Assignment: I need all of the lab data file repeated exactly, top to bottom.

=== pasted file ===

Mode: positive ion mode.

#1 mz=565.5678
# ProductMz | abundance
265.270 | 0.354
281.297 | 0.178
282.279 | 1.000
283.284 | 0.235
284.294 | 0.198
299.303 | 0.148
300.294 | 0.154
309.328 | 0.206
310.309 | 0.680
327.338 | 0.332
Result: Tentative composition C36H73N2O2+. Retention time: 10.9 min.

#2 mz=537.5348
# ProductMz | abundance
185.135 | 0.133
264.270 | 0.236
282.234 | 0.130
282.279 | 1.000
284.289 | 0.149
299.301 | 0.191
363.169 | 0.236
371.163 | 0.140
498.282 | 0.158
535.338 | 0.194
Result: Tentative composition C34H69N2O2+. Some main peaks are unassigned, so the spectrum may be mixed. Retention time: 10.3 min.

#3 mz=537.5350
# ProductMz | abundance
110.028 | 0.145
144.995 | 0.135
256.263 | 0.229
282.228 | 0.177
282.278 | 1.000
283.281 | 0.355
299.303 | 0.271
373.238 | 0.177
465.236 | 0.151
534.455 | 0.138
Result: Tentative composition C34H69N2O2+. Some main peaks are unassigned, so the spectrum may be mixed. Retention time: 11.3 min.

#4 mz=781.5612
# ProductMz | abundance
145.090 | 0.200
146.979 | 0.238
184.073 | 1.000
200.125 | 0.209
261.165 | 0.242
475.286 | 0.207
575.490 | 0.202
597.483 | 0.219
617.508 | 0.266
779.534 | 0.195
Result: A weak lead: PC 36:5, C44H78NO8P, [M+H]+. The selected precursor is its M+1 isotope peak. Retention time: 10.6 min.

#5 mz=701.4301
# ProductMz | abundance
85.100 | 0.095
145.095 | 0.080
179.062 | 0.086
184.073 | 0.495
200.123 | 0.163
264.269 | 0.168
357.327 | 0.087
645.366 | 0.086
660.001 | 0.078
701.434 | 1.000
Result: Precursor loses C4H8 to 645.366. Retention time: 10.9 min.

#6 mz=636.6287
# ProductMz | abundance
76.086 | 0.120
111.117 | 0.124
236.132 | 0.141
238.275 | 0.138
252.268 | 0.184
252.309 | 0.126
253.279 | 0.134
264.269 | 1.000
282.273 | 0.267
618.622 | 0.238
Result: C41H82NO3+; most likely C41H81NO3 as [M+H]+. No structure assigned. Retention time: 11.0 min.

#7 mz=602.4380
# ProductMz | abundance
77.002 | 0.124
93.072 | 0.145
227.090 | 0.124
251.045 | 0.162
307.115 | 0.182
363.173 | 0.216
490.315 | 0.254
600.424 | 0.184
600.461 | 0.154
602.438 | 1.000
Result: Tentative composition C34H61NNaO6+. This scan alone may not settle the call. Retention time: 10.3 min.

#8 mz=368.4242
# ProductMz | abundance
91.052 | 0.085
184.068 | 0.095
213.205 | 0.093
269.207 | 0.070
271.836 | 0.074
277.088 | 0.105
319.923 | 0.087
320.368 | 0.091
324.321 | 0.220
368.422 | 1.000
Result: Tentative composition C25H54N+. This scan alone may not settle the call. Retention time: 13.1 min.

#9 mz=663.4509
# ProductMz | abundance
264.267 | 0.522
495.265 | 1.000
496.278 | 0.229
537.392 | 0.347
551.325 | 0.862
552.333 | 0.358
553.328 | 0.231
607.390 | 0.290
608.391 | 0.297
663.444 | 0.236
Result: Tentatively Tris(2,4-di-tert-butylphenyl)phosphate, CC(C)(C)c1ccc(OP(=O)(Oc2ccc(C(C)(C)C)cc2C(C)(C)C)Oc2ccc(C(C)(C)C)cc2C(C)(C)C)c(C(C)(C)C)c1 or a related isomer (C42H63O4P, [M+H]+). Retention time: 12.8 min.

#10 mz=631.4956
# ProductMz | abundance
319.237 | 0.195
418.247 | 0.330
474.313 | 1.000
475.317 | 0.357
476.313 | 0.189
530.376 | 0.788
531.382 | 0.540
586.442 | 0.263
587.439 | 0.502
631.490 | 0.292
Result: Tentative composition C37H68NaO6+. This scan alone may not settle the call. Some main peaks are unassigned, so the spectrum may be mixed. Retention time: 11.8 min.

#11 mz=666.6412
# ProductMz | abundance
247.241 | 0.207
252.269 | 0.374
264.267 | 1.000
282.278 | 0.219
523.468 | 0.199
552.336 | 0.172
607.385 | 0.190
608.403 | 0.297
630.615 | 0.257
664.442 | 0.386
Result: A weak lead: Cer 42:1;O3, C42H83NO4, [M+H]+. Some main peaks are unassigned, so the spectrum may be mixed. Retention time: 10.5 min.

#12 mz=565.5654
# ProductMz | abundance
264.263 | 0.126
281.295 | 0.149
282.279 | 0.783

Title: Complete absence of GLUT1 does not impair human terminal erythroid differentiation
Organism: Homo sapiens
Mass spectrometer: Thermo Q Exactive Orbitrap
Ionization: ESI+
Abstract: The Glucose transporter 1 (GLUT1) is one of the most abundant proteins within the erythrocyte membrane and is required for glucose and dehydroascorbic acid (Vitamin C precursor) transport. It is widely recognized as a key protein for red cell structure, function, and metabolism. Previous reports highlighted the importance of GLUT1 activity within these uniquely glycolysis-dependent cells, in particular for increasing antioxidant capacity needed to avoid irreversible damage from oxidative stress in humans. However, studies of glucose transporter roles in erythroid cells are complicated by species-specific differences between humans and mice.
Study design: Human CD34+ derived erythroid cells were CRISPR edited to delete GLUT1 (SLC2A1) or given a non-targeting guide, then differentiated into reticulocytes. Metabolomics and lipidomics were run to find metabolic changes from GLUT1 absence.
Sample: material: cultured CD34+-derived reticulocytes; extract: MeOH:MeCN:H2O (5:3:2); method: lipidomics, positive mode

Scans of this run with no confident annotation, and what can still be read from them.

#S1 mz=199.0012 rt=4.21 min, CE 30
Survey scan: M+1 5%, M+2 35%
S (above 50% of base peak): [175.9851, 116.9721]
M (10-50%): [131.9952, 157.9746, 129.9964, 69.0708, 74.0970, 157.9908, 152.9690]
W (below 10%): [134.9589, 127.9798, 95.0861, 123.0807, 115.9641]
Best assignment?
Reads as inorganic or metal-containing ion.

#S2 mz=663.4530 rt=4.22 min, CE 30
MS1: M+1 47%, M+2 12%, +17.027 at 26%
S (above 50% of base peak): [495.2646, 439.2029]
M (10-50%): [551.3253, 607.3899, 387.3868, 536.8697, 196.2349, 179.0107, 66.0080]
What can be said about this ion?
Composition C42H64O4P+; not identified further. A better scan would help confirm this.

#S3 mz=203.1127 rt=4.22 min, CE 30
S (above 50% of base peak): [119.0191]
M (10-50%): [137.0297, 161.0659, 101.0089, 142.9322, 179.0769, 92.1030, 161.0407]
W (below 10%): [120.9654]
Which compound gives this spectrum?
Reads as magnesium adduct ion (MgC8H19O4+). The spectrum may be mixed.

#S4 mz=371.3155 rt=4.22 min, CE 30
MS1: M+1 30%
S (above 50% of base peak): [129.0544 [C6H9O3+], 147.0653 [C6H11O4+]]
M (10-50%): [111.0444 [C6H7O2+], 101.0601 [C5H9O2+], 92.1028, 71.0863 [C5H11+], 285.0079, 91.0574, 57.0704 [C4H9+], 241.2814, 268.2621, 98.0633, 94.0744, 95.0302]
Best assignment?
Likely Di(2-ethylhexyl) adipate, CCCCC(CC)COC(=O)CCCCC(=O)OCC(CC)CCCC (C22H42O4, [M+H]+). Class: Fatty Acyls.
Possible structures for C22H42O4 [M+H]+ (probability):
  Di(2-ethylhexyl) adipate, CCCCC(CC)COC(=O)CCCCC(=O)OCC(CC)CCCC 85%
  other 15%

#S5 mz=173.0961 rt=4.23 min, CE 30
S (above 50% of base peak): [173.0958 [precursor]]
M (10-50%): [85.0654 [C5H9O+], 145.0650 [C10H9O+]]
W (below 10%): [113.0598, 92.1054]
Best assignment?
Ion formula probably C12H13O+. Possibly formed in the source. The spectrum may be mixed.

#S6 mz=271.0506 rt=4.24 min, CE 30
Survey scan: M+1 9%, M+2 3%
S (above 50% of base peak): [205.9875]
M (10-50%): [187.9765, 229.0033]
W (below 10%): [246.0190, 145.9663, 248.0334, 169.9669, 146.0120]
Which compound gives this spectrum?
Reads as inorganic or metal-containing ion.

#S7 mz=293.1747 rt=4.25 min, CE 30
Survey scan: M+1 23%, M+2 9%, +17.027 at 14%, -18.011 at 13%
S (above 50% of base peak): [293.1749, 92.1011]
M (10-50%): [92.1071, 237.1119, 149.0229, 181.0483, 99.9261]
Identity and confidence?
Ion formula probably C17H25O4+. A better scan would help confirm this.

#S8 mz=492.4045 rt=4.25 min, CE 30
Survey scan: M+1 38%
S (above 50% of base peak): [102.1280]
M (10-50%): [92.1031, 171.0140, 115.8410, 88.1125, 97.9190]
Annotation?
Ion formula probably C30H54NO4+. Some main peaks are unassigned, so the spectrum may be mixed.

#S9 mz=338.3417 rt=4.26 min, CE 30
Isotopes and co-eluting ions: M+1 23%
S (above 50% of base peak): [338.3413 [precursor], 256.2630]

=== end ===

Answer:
Mode: positive ion mode.

#1 mz=565.5678
# ProductMz | abundance
265.270 | 0.354
281.297 | 0.178
282.279 | 1.000
283.284 | 0.235
284.294 | 0.198
299.303 | 0.148
300.294 | 0.154
309.328 | 0.206
310.309 | 0.680
327.338 | 0.332
Result: Tentative composition C36H73N2O2+. Retention time: 10.9 min.

#2 mz=537.5348
# ProductMz | abundance
185.135 | 0.133
264.270 | 0.236
282.234 | 0.130
282.279 | 1.000
284.289 | 0.149
299.301 | 0.191
363.169 | 0.236
371.163 | 0.140
498.282 | 0.158
535.338 | 0.194
Result: Tentative composition C34H69N2O2+. Some main peaks are unassigned, so the spectrum may be mixed. Retention time: 10.3 min.

#3 mz=537.5350
# ProductMz | abundance
110.028 | 0.145
144.995 | 0.135
256.263 | 0.229
282.228 | 0.177
282.278 | 1.000
283.281 | 0.355
299.303 | 0.271
373.238 | 0.177
465.236 | 0.151
534.455 | 0.138
Result: Tentative composition C34H69N2O2+. Some main peaks are unassigned, so the spectrum may be mixed. Retention time: 11.3 min.

#4 mz=781.5612
# ProductMz | abundance
145.090 | 0.200
146.979 | 0.238
184.073 | 1.000
200.125 | 0.209
261.165 | 0.242
475.286 | 0.207
575.490 | 0.202
597.483 | 0.219
617.508 | 0.266
779.534 | 0.195
Result: A weak lead: PC 36:5, C44H78NO8P, [M+H]+. The selected precursor is its M+1 isotope peak. Retention time: 10.6 min.

#5 mz=701.4301
# ProductMz | abundance
85.100 | 0.095
145.095 | 0.080
179.062 | 0.086
184.073 | 0.495
200.123 | 0.163
264.269 | 0.168
357.327 | 0.087
645.366 | 0.086
660.001 | 0.078
701.434 | 1.000
Result: Precursor loses C4H8 to 645.366. Retention time: 10.9 min.

#6 mz=636.6287
# ProductMz | abundance
76.086 | 0.120
111.117 | 0.124
236.132 | 0.141
238.275 | 0.138
252.268 | 0.184
252.309 | 0.126
253.279 | 0.134
264.269 | 1.000
282.273 | 0.267
618.622 | 0.238
Result: C41H82NO3+; most likely C41H81NO3 as [M+H]+. No structure assigned. Retention time: 11.0 min.

#7 mz=602.4380
# ProductMz | abundance
77.002 | 0.124
93.072 | 0.145
227.090 | 0.124
251.045 | 0.162
307.115 | 0.182
363.173 | 0.216
490.315 | 0.254
600.424 | 0.184
600.461 | 0.154
602.438 | 1.000
Result: Tentative composition C34H61NNaO6+. This scan alone may not settle the call. Retention time: 10.3 min.

#8 mz=368.4242
# ProductMz | abundance
91.052 | 0.085
184.068 | 0.095
213.205 | 0.093
269.207 | 0.070
271.836 | 0.074
277.088 | 0.105
319.923 | 0.087
320.368 | 0.091
324.321 | 0.220
368.422 | 1.000
Result: Tentative composition C25H54N+. This scan alone may not settle the call. Retention time: 13.1 min.

#9 mz=663.4509
# ProductMz | abundance
264.267 | 0.522
495.265 | 1.000
496.278 | 0.229
537.392 | 0.347
551.325 | 0.862
552.333 | 0.358
553.328 | 0.231
607.390 | 0.290
608.391 | 0.297
663.444 | 0.236
Result: Tentatively Tris(2,4-di-tert-butylphenyl)phosphate, CC(C)(C)c1ccc(OP(=O)(Oc2ccc(C(C)(C)C)cc2C(C)(C)C)Oc2ccc(C(C)(C)C)cc2C(C)(C)C)c(C(C)(C)C)c1 or a related isomer (C42H63O4P, [M+H]+). Retention time: 12.8 min.

#10 mz=631.4956
# ProductMz | abundance
319.237 | 0.195
418.247 | 0.330
474.313 | 1.000
475.317 | 0.357
476.313 | 0.189
530.376 | 0.788
531.382 | 0.540
586.442 | 0.263
587.439 | 0.502
631.490 | 0.292
Result: Tentative composition C37H68NaO6+. This scan alone may not settle the call. Some main peaks are unassigned, so the spectrum may be mixed. Retention time: 11.8 min.

#11 mz=666.6412
# ProductMz | abundance
247.241 | 0.207
252.269 | 0.374
264.267 | 1.000
282.278 | 0.219
523.468 | 0.199
552.336 | 0.172
607.385 | 0.190
608.403 | 0.297
630.615 | 0.257
664.442 | 0.386
Result: A weak lead: Cer 42:1;O3, C42H83NO4, [M+H]+. Some main peaks are unassigned, so the spectrum may be mixed. Retention time: 10.5 min.

#12 mz=565.5654
# ProductMz | abundance
264.263 | 0.126
281.295 | 0.149
282.279 | 0.783

Title: Complete absence of GLUT1 does not impair human terminal erythroid differentiation
Organism: Homo sapiens
Mass spectrometer: Thermo Q Exactive Orbitrap
Ionization: ESI+
Abstract: The Glucose transporter 1 (GLUT1) is one of the most abundant proteins within the erythrocyte membrane and is required for glucose and dehydroascorbic acid (Vitamin C precursor) transport. It is widely recognized as a key protein for red cell structure, function, and metabolism. Previous reports highlighted the importance of GLUT1 activity within these uniquely glycolysis-dependent cells, in particular for increasing antioxidant capacity needed to avoid irreversible damage from oxidative stress in humans. However, studies of glucose transporter roles in erythroid cells are complicated by species-specific differences between humans and mice.
Study design: Human CD34+ derived erythroid cells were CRISPR edited to delete GLUT1 (SLC2A1) or given a non-targeting guide, then differentiated into reticulocytes. Metabolomics and lipidomics were run to find metabolic changes from GLUT1 absence.
Sample: material: cultured CD34+-derived reticulocytes; extract: MeOH:MeCN:H2O (5:3:2); method: lipidomics, positive mode

Scans of this run with no confident annotation, and what can still be read from them.

#S1 mz=199.0012 rt=4.21 min, CE 30
Survey scan: M+1 5%, M+2 35%
S (above 50% of base peak): [175.9851, 116.9721]
M (10-50%): [131.9952, 157.9746, 129.9964, 69.0708, 74.0970, 157.9908, 152.9690]
W (below 10%): [134.9589, 127.9798, 95.0861, 123.0807, 115.9641]
Best assignment?
Reads as inorganic or metal-containing ion.

#S2 mz=663.4530 rt=4.22 min, CE 30
MS1: M+1 47%, M+2 12%, +17.027 at 26%
S (above 50% of base peak): [495.2646, 439.2029]
M (10-50%): [551.3253, 607.3899, 387.3868, 536.8697, 196.2349, 179.0107, 66.0080]
What can be said about this ion?
Composition C42H64O4P+; not identified further. A better scan would help confirm this.

#S3 mz=203.1127 rt=4.22 min, CE 30
S (above 50% of base peak): [119.0191]
M (10-50%): [137.0297, 161.0659, 101.0089, 142.9322, 179.0769, 92.1030, 161.0407]
W (below 10%): [120.9654]
Which compound gives this spectrum?
Reads as magnesium adduct ion (MgC8H19O4+). The spectrum may be mixed.

#S4 mz=371.3155 rt=4.22 min, CE 30
MS1: M+1 30%
S (above 50% of base peak): [129.0544 [C6H9O3+], 147.0653 [C6H11O4+]]
M (10-50%): [111.0444 [C6H7O2+], 101.0601 [C5H9O2+], 92.1028, 71.0863 [C5H11+], 285.0079, 91.0574, 57.0704 [C4H9+], 241.2814, 268.2621, 98.0633, 94.0744, 95.0302]
Best assignment?
Likely Di(2-ethylhexyl) adipate, CCCCC(CC)COC(=O)CCCCC(=O)OCC(CC)CCCC (C22H42O4, [M+H]+). Class: Fatty Acyls.
Possible structures for C22H42O4 [M+H]+ (probability):
  Di(2-ethylhexyl) adipate, CCCCC(CC)COC(=O)CCCCC(=O)OCC(CC)CCCC 85%
  other 15%

#S5 mz=173.0961 rt=4.23 min, CE 30
S (above 50% of base peak): [173.0958 [precursor]]
M (10-50%): [85.0654 [C5H9O+], 145.0650 [C10H9O+]]
W (below 10%): [113.0598, 92.1054]
Best assignment?
Ion formula probably C12H13O+. Possibly formed in the source. The spectrum may be mixed.

#S6 mz=271.0506 rt=4.24 min, CE 30
Survey scan: M+1 9%, M+2 3%
S (above 50% of base peak): [205.9875]
M (10-50%): [187.9765, 229.0033]
W (below 10%): [246.0190, 145.9663, 248.0334, 169.9669, 146.0120]
Which compound gives this spectrum?
Reads as inorganic or metal-containing ion.

#S7 mz=293.1747 rt=4.25 min, CE 30
Survey scan: M+1 23%, M+2 9%, +17.027 at 14%, -18.011 at 13%
S (above 50% of base peak): [293.1749, 92.1011]
M (10-50%): [92.1071, 237.1119, 149.0229, 181.0483, 99.9261]
Identity and confidence?
Ion formula probably C17H25O4+. A better scan would help confirm this.

#S8 mz=492.4045 rt=4.25 min, CE 30
Survey scan: M+1 38%
S (above 50% of base peak): [102.1280]
M (10-50%): [92.1031, 171.0140, 115.8410, 88.1125, 97.9190]
Annotation?
Ion formula probably C30H54NO4+. Some main peaks are unassigned, so the spectrum may be mixed.

#S9 mz=338.3417 rt=4.26 min, CE 30
Isotopes and co-eluting ions: M+1 23%
S (above 50% of base peak): [338.3413 [precursor], 256.2630]